What are your standard size materials ? Examples 1X4 x 8 first 2 numbers are inches last is feet. Lengths 8,12,14 and 16 feet Widths increase by 2 inch,

up to 12. Thickness is 3/4 inch widths for planning vary from 1/2 to 3/4 inches. Then you have the 2x stock.
Gary, 1"x 4" x 8' = 25 x 100 x 2400 mm*

1/2"=12.5mm, 3/4"=19mm, 1"=25mm and 2"=50mm

*2400mm=2.4meters

I hope this helps.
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post #8 of 56 (permalink) Old 07-17-2019, 09:42 AM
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I spent 60 years working in imperial measurements.
I moved to a metric country, and after 10 years here have almost completely converted, even in my mind.
I now have 4 metric tape measures and only 1 very old one showing imperial
I can now guesstimate metric sizes up to a foot much easier than before.
But I'm 6ft 2" and I dont think I will ever consider myself to be 1.879 metres.

however, working with metric measures is amazingly simple compared to numbers like 3/64ths and I am happy to stay metric.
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post #9 of 56 (permalink) Old 07-17-2019, 10:36 AM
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Originally Posted by mgmine View Post
So tell me again why is metric better than imperial? They were able to land a man on the moon using imperial so to me that means it's good enough for the everyday Joe. Just like a rose by any other name is still a rose, an inch by any other name is still an inch. I can't imagine telling someone to go cut me a 2x4 4 feet 2 and a half inches long.
Not true. NASA switched to metric way, way back. They found it was less prone to make math errors since everything is a multiple of 10. There was an official date when they announced it but insiders said that it was actually years earlier. When I studied physics at the University of Alabama between 68 and 71 everything was taught in metric. The engineering students were still using Imperial units I was told.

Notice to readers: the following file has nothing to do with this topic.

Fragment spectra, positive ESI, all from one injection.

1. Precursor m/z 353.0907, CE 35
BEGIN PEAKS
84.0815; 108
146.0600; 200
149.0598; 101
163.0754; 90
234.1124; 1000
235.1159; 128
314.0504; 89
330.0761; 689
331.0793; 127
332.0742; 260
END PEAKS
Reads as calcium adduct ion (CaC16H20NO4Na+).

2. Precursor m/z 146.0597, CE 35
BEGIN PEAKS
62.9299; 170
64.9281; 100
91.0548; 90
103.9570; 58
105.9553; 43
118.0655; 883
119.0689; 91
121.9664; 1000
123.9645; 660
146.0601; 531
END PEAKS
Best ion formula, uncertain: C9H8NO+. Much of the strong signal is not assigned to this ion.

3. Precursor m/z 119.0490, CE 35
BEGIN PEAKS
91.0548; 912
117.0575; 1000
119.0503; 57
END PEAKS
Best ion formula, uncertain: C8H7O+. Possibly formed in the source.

By the way, the inch was set to 25.4mm in length officially somewhere around 1939. When Britain went to war with Germany the US helped by making parts for .303 rifles but there was just enough differences between their inch and the US inch that if the parts were at maximum out of tolerance limits in opposite directions the parts wouldn`t work. So they got together and decided to standardize the lengths at 25.4mm. You`ve been working with a metric inch all your life Art.

And that highlights another issue with Imperial measure, namely there isn`t just one of them. For example, the British and Canadian gallons were 20% larger than the US one with 160 ounces vs. 128 (4.55 L vs. 3.79 L). Both were 4 pints but 40 vs. 32 ounces each.

Metric is the same everywhere in the universe since it`s based on a few physical constants such as the length of a specific wavelength of light and the mass of a liter of water which is also equal to 1000 cubic centimeters in volume. The US standards are kept in an underground vault in Washington and they`ve had to convert to metric equivalents anyway as they found out that those standards have been losing mass over the decades so aren`t reliable anymore.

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post #10 of 56 (permalink) Old 07-17-2019, 11:04 AM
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In my shop, neither are used. If it fits, nail it. Well, that might be a slight bit of over simplification. However, I do try to avoid any measuring device with numbers. But then, I don't build space craft or even pianos.